Lloyd v. Google LLC

Raj PagariyaCase Summary

Seeking compensation from Google for violation of Section 13 of the Data Protection Act 1998 via a representative action

Lloyd (Respondent) v. Google LLC (Appellant)
[2021] UKSC 50
In the Supreme Court of the United Kingdom
UKSC 2019/0213
Before Lord Reed, President, Lady Arden, Lord Sales, Lord Leggatt, and Lord Burrows
Decided on November 10, 2021

Relevancy of the Case: Seeking compensation from Google for violation of Section 13 of the Data Protection Act 1998 via a representative action

Statutes and Provisions Involved

  • The Data Protection Act 1998 (Section 4(4), 13)
  • The Civil Procedure Rules 1998 (Rule 19.6)
  • The Data Protection Directive of 1995 (Directive 95/46/EC)

Relevant Facts of the Case

  • Safari, the default browser on Apple phones, blocks most third-party cookies. Google had a DoubleClick Ad cookie, which operated as a third-party cookie. This cookie enabled Google to identify platforms by displaying ads and collecting information. Google devised a workaround and placed this cookie on the user’s device without consent.
  • Mr Richard Lloyd has issued a claim against Google LLC, alleging violation of Section 4(4) of the Data Protection Act 1998 (“the DPA 1998”). The claim states that Google secretly tracked the internet activity of millions of Apple iPhone users. Moreover, the company used the collected data for commercial purposes without the users’ knowledge or consent.
  • Previously, Google settled with the US Federal Trade Commission (FTC) by paying a civil penalty of US $22.5 million in August 2012. In November 2013, Google paid US $17 million to settle consumer-based actions brought against the company in the US. Even in England and Wales, three claimants sued Google for claiming compensation under the DPA 1998 and common law for misusing private information. However, there was a settlement between the parties after a dispute over the jurisdiction (Vidal-Hall v. Google Inc., [2016] QB 1003).
  • The difference in the present case is Lloyd’s claim to represent everyone resident in England and Wales who had an iPhone at the relevant time. A rough estimate of the number of users is more than 4 million.
  • Before the High Court, Google submitted that the court could not award damages for loss of control of data without proof. The company also contended that the claim was unsuitable to proceed as a representative action. The High Court decided in Google’s favour, while the Court of Appeal reversed this decision.

Prominent Arguments by the Counsels

The respondent’s counsel:

  • He relied on an innovative use of Rule 19.6 of the Civil Procedure Rules 1998. He argues that individual assessment of damage is not necessary. A court can order compensation under the DPA 1998 for loss of control of personal data without proving that the claimant suffered any financial loss or mental distress due to the breach. He furthered an average of £750 compensation per person; the total compensation would be £3 billion.
  • He contended that Google’s processing of personal data violates first, second, and seventh data protection principles.
  • The tort of misuse of private information and the data protection legislation are rooted in the same fundamental right to privacy.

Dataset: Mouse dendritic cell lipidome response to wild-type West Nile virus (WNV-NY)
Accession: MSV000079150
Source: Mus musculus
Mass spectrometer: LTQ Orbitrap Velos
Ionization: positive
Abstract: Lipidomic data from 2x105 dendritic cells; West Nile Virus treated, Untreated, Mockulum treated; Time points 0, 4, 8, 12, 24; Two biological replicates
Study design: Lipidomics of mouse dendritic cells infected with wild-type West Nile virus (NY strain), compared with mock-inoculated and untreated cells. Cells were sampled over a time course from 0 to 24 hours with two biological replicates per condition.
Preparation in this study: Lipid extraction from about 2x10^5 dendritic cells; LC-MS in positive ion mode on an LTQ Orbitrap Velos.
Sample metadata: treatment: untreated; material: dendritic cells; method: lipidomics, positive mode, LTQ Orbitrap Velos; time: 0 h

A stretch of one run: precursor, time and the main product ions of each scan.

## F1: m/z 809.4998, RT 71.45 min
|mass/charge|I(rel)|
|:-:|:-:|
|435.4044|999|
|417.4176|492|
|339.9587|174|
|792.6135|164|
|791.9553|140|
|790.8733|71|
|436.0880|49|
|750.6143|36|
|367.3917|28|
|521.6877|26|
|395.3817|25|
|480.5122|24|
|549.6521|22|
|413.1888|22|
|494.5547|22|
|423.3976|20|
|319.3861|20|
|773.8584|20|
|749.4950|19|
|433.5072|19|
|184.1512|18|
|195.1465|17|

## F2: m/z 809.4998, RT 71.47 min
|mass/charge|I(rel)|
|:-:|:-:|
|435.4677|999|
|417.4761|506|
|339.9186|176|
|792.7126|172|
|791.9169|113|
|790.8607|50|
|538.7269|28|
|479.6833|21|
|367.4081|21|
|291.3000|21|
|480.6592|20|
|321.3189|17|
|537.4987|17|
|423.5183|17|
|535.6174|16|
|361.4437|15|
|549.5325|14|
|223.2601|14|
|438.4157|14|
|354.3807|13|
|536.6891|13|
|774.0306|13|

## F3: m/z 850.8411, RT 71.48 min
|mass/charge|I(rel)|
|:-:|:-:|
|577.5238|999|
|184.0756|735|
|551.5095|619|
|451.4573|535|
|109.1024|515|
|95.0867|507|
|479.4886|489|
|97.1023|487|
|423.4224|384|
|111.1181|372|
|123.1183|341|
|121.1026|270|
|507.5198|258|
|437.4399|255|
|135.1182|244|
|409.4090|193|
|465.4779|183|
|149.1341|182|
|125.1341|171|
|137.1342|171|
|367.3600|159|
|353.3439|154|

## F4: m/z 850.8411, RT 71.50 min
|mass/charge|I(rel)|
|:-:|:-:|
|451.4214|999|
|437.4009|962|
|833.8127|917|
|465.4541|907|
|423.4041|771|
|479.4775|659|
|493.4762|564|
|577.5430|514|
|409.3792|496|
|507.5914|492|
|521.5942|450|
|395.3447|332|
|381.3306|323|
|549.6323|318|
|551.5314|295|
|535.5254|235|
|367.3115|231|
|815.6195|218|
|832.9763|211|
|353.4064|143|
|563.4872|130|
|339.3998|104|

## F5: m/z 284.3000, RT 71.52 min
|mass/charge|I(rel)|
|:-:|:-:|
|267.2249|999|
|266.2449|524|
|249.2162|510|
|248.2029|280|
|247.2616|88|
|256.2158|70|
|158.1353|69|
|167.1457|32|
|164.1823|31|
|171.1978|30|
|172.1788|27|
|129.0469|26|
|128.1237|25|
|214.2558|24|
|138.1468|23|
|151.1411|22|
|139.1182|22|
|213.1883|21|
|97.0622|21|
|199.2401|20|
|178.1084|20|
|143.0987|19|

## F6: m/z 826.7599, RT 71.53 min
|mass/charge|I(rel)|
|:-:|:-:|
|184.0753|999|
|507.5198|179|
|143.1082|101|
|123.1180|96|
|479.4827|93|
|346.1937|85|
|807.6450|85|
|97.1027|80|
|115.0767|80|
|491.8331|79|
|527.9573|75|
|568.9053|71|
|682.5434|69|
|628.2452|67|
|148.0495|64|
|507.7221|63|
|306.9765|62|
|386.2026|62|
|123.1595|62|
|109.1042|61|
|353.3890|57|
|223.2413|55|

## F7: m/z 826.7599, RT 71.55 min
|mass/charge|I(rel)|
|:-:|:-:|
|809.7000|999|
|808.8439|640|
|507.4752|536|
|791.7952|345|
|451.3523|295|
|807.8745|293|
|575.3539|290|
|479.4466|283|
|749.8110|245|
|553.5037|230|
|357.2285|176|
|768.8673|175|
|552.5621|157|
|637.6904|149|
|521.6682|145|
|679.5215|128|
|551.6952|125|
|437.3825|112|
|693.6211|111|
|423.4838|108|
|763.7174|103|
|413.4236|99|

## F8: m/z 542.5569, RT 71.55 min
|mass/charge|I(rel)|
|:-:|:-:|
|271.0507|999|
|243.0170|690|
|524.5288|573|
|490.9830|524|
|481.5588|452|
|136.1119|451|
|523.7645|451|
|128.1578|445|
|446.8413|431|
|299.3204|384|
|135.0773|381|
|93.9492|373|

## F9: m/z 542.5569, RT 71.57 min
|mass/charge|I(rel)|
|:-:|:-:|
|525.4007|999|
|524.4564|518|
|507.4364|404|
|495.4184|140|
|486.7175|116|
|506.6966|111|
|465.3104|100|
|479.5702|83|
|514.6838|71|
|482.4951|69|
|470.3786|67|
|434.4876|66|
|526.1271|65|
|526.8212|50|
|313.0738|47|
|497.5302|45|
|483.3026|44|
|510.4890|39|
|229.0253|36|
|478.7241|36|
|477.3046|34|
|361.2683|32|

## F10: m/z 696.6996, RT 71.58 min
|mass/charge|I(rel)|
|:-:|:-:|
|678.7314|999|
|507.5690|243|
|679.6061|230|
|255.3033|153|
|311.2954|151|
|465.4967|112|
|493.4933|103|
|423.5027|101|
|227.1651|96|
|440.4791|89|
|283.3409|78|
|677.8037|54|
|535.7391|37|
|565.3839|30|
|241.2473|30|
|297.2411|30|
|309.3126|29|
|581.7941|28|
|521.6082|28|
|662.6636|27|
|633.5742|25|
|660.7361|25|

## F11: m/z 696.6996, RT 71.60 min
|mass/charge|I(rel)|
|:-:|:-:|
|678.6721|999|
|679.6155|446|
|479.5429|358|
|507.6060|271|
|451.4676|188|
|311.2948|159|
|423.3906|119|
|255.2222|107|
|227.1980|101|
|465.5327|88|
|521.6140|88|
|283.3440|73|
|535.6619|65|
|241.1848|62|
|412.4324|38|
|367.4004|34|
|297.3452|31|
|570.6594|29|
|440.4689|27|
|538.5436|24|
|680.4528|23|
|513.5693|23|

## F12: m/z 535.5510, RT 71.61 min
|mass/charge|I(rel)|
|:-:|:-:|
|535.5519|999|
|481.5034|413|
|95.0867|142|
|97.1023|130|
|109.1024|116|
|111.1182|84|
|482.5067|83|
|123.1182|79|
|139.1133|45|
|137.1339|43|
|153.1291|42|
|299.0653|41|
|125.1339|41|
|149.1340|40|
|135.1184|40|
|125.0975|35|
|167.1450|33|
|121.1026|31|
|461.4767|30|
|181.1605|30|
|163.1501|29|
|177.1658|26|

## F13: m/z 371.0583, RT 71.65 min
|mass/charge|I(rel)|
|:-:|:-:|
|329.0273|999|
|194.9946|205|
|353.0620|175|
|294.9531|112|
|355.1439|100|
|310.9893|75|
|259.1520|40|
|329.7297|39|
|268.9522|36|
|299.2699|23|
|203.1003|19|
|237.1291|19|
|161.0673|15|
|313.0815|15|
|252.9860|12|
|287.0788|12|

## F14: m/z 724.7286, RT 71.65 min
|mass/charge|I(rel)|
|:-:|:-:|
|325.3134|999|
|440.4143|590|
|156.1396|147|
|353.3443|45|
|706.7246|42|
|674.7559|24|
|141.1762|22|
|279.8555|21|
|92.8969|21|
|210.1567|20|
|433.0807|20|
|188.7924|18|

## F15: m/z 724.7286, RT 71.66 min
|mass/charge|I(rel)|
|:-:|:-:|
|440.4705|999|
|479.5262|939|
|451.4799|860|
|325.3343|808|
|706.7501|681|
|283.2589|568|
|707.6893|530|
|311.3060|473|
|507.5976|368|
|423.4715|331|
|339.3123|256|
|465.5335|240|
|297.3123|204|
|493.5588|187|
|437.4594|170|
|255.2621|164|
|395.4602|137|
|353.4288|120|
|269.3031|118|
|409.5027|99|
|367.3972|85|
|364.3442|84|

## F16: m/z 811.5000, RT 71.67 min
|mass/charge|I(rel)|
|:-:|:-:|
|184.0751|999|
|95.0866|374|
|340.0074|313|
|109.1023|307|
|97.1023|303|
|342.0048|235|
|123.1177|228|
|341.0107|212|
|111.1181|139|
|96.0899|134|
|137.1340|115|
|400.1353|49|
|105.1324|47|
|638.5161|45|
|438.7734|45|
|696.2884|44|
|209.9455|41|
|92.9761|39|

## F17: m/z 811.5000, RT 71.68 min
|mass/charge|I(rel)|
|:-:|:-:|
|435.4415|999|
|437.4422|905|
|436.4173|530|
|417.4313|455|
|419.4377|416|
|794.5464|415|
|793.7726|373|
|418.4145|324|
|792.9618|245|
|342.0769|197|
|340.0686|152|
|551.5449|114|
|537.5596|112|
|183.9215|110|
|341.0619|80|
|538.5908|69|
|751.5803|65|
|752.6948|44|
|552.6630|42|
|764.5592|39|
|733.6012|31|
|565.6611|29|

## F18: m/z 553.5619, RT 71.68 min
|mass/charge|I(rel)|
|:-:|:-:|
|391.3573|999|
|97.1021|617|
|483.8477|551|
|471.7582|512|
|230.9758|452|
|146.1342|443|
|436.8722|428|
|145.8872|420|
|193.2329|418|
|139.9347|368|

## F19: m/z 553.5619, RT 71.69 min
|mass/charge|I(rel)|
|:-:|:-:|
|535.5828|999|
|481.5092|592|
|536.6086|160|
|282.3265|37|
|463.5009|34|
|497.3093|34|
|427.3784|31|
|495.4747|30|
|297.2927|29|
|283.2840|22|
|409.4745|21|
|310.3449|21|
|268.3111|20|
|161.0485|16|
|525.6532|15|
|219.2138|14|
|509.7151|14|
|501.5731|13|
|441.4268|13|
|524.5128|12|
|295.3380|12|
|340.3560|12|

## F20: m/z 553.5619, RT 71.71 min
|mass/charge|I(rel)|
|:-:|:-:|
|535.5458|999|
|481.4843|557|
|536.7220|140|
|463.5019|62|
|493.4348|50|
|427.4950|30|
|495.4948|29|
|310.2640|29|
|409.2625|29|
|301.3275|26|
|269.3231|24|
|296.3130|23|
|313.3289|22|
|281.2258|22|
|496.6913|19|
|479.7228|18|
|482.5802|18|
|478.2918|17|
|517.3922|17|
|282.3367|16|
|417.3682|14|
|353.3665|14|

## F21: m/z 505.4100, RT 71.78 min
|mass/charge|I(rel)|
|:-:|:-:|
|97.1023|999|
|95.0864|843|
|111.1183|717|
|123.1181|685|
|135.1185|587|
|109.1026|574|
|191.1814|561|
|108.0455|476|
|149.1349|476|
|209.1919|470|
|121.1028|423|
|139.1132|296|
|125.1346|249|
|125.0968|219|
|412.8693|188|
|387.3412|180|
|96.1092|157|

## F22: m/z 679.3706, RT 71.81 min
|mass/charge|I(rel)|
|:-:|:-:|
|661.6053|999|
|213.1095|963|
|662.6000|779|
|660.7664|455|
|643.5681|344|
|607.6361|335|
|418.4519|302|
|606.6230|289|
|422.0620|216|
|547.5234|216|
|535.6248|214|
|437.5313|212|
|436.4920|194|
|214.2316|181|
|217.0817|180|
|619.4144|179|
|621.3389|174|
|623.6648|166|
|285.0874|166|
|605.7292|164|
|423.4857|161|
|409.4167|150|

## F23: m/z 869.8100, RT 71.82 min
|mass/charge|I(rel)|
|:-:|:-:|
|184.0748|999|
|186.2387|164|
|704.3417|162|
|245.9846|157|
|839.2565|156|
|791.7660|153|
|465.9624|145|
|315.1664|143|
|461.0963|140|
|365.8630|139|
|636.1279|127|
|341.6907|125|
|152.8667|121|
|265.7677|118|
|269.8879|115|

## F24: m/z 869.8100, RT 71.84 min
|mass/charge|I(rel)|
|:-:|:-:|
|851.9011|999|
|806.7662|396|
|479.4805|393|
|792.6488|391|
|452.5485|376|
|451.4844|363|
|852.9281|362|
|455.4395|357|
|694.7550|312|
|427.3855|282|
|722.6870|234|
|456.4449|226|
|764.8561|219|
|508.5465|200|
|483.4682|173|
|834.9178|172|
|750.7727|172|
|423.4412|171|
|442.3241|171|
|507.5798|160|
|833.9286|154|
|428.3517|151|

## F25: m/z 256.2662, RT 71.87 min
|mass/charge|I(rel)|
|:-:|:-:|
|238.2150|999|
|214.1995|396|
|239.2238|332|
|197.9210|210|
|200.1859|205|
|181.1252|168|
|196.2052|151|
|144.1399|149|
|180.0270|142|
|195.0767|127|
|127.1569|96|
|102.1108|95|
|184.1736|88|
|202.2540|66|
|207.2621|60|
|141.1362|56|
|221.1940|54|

• It is possible to identify an irreducible minimum harm suffered by every member of the class.

The appellant’s counsel:

  • There would be practical difficulties in identifying whether an individual falls within the class definition.
  • The court should approach the interpretation of Section 13 of the DPA 1998 based on a general rule that statutory duty breaches are not actionable without proof of material damage.
  • The appellant is a self-appointed representative of the class. He has no authority from any individual class member to waive or abandon their rights.

Opinion of the Bench

  • Launching class action suits in the United States and, more recently, Canada and Australia is possible. However, the British Parliament has not legislated to establish a class action regime in data protection.
  • The claimant-respondent can advance a claim against Google in his own right, which has a real prospect of success. However, the scope of representative procedure under the Civil Procedure Rules would determine whether he can do so on behalf of all iPhone users.
  • The court discussed, in detail, the development of representative suits across the globe.
  • Under Rule 19.6, there is no maximum limit on the number of individuals who can be represented. There is only one condition: the individuals being represented should have the same interests.
  • The bench did not see any legitimate objection to a representative claim. All the affected users would have the same interest in Rule 19.6.
  • To establish liability for misuse of private information, it is necessary to show that there was a reasonable expectation of privacy. The claimant’s attempt under Section 13 of the DPA 1998 can only succeed if an individual can establish the extent of the unlawful processing in their individual case.

Final Decision

  • The court used the discretion under Rule 19.6(2) by refusing to allow the claim to be continued as a representative action.
  • The court allowed the appeal and restored the order, refusing the claimant’s application for permission to serve the proceedings on Google outside the jurisdiction of English courts.